28th October 2021
This is an update from the previous one just a week ago – the next steps are now much clearer.
Radiation to the brain completed
A 5-day course of radiation (cyberknife) to my father’s brain was completed yesterday (26 October) to deal with six cancerous lesions that had started causing significant issues (MRI of the brain for anyone interested in technical details). The next MRI is due after 6 weeks to re-assess the cancer in the brain.
The supervising doctor advised that it will take at least a week for the brain to heal from the trauma of the radiation, so no chemo should be given before that. Chemo, planned to start from today, has therefore been pushed back a week.
Chemo from 3 November 2021
A light and carefully structured dose of chemo will be administered to my father for nine weeks (one injection per week) from 3 November 2021. The course will only be completed if my father can tolerate the drugs without excessive side effects.
Chemo won’t directly shrink the cancer in the brain due to the blood-brain barrier but will slow down the further spread of cancer across the rest of the body (it has spread to almost every organ and lymph node by now). Through that mechanism, chemo could help reduce further metastasis to the brain.
Risks: There is 20-30% chance that chemo won’t work for this cancer. There is a 10-25% chance that chemo itself could kill my father due to a wide range of side-effects. But if it works (70-80% chance), it could give my father a chance of survival into the medium term. This is a calculated risk that must be taken since there are no other options left.
Actively managing basic things
A lot of active management will continue, such as medicines and a number of supports. But the management of simple things like food, water, salt, sleep is also crucial, since the body no longer has the capacity to self-regulate. E.g. massive weight loss from cancer means there is no bodily insulation and ability to sense ambient temperature – this has already caused serious grief through three episodes of dehydration.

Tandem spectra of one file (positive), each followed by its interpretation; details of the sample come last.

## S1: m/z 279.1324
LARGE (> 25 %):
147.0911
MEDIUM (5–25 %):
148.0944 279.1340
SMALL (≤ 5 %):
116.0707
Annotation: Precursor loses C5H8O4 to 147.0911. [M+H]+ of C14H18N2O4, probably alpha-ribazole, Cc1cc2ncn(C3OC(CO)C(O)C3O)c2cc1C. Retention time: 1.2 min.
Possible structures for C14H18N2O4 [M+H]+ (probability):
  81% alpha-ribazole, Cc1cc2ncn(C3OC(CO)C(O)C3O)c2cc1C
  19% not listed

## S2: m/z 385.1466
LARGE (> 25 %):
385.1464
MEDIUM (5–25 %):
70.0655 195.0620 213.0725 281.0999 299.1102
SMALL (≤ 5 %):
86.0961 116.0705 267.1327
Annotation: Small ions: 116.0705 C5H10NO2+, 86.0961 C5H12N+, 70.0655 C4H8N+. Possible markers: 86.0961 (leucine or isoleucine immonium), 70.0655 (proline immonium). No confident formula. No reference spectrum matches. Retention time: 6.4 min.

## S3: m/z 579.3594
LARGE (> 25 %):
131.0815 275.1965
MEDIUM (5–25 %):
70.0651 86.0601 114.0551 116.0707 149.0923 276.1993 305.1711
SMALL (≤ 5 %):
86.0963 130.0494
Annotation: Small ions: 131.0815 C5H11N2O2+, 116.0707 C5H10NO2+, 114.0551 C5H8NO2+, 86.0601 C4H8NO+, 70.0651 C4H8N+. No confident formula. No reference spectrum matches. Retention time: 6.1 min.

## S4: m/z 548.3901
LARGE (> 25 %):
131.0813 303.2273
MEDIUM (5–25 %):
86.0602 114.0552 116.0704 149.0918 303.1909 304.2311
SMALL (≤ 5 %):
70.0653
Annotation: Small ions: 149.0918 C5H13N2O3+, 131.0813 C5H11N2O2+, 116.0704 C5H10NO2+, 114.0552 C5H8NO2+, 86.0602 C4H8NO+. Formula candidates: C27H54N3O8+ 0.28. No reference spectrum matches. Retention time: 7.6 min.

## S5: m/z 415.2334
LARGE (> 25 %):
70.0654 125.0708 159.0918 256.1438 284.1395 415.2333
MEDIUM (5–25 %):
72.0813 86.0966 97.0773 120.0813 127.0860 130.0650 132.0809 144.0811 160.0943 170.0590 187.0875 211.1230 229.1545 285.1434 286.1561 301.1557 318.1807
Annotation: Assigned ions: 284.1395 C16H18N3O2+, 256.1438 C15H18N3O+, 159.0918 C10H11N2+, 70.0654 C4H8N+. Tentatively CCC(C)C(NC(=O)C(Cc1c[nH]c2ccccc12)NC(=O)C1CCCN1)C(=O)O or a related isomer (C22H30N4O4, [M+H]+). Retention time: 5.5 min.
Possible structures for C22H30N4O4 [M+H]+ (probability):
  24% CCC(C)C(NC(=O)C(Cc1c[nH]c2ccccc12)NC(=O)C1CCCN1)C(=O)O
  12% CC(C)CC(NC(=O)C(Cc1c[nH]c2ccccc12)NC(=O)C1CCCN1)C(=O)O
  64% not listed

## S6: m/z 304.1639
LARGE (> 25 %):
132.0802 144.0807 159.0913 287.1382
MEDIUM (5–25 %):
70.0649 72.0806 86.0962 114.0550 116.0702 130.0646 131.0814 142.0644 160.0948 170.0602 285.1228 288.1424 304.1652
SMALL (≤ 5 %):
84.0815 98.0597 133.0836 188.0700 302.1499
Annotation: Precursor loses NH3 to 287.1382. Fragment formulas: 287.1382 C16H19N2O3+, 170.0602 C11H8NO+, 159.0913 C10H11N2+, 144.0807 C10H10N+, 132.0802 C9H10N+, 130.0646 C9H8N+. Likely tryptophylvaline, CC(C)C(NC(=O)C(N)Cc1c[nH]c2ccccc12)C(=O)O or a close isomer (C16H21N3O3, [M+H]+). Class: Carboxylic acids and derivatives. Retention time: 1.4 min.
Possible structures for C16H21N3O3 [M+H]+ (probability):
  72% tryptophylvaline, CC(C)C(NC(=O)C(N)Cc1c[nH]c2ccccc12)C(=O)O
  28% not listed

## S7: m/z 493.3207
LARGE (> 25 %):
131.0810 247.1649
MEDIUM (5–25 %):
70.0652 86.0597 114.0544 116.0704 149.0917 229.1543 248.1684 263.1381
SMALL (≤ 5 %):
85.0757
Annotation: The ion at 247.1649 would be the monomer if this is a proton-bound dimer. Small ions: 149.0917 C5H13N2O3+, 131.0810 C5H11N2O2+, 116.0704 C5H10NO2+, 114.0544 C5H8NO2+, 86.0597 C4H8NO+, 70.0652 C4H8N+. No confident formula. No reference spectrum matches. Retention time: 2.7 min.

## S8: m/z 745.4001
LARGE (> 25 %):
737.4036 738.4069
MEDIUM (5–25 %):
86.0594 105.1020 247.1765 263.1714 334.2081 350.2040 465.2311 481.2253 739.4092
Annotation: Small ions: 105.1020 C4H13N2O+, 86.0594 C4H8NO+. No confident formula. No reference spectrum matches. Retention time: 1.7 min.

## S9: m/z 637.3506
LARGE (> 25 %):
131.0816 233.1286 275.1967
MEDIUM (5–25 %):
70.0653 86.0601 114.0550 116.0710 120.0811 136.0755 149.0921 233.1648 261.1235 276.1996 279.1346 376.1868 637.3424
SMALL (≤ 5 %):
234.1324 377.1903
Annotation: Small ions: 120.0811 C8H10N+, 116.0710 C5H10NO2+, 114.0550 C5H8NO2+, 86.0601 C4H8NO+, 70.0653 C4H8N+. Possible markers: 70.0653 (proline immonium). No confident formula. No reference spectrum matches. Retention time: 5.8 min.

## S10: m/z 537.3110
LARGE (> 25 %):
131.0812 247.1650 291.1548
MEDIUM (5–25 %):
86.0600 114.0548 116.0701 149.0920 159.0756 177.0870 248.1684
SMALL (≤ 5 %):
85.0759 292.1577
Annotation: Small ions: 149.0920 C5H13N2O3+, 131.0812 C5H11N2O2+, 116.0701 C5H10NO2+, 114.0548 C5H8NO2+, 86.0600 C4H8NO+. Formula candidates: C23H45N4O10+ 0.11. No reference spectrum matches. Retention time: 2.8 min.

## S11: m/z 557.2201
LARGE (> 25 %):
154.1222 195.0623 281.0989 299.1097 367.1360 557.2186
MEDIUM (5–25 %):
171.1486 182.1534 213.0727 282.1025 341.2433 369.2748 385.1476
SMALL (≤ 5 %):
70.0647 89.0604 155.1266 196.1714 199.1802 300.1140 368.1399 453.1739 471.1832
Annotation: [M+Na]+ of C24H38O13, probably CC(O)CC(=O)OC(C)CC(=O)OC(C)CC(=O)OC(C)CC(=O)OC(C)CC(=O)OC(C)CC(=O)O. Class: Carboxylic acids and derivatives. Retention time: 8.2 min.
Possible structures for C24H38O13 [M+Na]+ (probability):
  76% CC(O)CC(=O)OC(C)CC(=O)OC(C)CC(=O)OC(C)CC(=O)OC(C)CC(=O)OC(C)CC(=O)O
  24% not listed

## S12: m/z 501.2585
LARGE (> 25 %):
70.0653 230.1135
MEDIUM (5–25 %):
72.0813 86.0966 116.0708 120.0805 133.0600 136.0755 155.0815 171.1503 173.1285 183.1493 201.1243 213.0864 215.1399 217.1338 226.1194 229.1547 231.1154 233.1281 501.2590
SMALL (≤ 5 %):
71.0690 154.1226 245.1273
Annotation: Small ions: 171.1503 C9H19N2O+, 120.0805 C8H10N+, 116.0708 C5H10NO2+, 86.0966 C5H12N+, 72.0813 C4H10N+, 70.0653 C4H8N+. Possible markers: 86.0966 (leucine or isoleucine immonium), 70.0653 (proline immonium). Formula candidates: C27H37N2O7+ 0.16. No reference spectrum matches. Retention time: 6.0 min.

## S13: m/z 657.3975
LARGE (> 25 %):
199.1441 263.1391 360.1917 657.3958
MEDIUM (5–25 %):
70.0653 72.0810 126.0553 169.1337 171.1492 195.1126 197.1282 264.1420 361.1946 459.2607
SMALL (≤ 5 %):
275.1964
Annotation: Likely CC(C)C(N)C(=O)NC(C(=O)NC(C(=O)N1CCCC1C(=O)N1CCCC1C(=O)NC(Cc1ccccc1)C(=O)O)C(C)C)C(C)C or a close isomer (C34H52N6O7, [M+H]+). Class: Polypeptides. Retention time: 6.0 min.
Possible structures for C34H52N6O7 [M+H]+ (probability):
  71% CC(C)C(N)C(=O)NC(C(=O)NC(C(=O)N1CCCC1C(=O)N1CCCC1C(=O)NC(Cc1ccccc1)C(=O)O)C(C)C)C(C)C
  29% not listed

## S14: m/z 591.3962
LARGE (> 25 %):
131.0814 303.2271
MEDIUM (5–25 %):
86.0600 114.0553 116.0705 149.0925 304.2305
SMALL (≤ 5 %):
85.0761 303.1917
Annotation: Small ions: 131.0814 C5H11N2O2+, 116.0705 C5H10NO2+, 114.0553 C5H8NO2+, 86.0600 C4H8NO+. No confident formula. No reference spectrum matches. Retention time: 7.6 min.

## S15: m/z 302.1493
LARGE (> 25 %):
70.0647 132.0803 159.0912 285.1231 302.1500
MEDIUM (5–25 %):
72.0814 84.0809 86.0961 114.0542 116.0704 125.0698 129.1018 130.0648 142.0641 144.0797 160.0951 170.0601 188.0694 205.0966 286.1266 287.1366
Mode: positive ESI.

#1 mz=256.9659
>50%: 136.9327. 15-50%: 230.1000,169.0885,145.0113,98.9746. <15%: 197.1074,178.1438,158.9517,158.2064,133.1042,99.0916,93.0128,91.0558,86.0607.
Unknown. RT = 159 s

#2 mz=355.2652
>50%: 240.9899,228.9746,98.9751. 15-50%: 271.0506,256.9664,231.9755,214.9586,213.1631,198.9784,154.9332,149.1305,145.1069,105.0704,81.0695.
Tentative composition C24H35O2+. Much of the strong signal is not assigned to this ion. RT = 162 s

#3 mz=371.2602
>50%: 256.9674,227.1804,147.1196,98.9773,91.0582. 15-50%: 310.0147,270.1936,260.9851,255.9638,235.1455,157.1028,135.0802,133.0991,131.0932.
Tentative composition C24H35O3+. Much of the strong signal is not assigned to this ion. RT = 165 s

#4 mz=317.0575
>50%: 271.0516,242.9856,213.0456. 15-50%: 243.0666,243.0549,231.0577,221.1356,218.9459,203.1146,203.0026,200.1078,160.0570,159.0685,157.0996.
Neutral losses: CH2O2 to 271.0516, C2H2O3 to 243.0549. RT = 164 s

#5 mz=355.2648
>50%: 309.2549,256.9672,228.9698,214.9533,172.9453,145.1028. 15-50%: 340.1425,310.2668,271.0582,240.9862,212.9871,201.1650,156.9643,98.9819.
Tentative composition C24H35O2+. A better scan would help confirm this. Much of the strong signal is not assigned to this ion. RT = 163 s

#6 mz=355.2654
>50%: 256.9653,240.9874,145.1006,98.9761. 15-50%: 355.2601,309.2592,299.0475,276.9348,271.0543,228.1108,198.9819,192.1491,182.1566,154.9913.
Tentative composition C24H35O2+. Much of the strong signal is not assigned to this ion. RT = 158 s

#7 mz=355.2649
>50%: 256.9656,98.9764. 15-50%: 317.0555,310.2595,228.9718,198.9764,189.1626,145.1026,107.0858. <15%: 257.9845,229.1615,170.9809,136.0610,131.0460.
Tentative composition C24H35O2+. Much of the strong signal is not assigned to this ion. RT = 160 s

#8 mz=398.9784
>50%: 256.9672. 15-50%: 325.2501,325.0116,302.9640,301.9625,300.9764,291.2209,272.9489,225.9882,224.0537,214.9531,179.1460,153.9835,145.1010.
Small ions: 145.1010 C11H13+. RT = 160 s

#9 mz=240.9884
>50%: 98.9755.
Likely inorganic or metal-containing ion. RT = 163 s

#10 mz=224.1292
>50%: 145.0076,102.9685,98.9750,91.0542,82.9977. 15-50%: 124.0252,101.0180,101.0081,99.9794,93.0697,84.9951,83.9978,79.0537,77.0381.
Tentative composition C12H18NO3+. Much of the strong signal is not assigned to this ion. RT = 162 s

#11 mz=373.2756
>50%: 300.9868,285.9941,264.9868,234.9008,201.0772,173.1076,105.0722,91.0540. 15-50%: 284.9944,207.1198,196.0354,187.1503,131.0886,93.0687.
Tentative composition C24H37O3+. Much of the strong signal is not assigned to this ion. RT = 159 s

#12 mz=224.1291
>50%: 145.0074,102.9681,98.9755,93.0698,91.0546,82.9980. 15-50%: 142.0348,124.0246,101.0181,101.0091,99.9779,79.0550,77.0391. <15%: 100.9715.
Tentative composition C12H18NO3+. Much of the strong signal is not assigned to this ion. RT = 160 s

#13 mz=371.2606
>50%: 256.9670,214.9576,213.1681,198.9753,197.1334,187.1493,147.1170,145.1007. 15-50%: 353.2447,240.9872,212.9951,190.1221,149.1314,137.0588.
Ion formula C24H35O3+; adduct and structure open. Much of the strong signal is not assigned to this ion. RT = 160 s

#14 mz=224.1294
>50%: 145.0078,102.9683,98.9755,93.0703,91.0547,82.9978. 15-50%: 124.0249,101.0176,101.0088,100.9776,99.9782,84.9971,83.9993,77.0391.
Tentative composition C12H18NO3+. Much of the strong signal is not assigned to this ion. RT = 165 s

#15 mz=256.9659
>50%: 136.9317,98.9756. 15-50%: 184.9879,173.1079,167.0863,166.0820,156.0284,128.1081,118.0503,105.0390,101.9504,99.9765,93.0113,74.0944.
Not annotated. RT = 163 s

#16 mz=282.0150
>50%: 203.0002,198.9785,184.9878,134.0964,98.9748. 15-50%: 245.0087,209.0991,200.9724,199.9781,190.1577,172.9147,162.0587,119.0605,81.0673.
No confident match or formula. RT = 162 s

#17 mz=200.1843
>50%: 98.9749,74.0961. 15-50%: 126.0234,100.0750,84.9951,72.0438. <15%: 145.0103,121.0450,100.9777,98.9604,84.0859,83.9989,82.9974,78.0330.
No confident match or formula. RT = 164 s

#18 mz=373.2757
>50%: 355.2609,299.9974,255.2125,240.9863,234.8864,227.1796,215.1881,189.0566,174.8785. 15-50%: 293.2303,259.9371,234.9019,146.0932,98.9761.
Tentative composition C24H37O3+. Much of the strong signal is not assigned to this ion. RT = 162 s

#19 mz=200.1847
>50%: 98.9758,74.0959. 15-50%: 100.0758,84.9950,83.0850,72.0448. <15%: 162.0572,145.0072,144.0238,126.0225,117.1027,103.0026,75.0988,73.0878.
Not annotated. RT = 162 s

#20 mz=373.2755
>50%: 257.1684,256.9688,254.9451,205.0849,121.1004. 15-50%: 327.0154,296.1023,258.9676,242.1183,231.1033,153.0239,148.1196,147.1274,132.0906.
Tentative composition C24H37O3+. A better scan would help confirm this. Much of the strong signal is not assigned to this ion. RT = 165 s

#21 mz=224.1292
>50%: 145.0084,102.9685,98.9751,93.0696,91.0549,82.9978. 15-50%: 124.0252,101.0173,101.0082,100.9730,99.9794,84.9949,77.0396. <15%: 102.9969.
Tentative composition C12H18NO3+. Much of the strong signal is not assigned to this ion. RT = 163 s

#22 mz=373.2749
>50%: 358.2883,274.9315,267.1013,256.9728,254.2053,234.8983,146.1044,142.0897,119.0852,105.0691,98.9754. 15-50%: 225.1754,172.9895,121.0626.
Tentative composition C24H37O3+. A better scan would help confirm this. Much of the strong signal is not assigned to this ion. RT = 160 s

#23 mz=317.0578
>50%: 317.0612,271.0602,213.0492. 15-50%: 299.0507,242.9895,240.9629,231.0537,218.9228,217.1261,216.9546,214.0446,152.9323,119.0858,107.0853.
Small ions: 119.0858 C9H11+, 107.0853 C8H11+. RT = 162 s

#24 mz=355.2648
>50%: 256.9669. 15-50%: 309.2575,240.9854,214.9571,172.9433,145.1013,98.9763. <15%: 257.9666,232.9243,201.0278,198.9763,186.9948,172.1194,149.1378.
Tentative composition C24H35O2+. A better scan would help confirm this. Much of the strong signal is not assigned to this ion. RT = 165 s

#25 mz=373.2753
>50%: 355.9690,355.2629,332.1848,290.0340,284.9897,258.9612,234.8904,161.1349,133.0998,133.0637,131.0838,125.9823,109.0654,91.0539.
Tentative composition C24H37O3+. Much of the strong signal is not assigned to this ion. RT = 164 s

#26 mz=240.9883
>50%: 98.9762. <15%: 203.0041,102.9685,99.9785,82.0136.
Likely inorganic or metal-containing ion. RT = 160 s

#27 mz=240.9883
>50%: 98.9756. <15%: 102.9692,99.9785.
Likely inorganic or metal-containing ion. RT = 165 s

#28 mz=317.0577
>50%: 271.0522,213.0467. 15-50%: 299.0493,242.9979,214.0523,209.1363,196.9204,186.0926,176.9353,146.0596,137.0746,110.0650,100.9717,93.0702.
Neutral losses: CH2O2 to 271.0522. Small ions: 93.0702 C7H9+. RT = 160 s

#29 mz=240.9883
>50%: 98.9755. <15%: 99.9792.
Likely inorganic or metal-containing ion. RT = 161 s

Each episode that leads to the hospital causes further muscle atrophy. A few weeks ago he was starting to walk a bit and even climbed two flights of stairs – after a gap of 3 months, but there have been further setbacks, so he’s now barely able to do 20 metres of walking within the house. Rebuilding the atrophied muscles is therefore a key goal.
Then there are the structural symptoms of cancer. Two of them have already led to Emergency admission (urinary retention and brain edema and heaviness). Let’s hope these reduce in the future.
My time availability
Subject to successful ongoing active management of my father’s needs, I expect fewer medical trips to doctors/hospitals in the coming weeks than I’ve had in the past 2 1/2 months.
This means, that I can resume work on a number of other things. (Of course, once again, there is a lot of ongoing paperwork to claim reimbursements from the government insurance scheme).
If all goes well, I’ll not need to update my father’s health for another 10 weeks or more.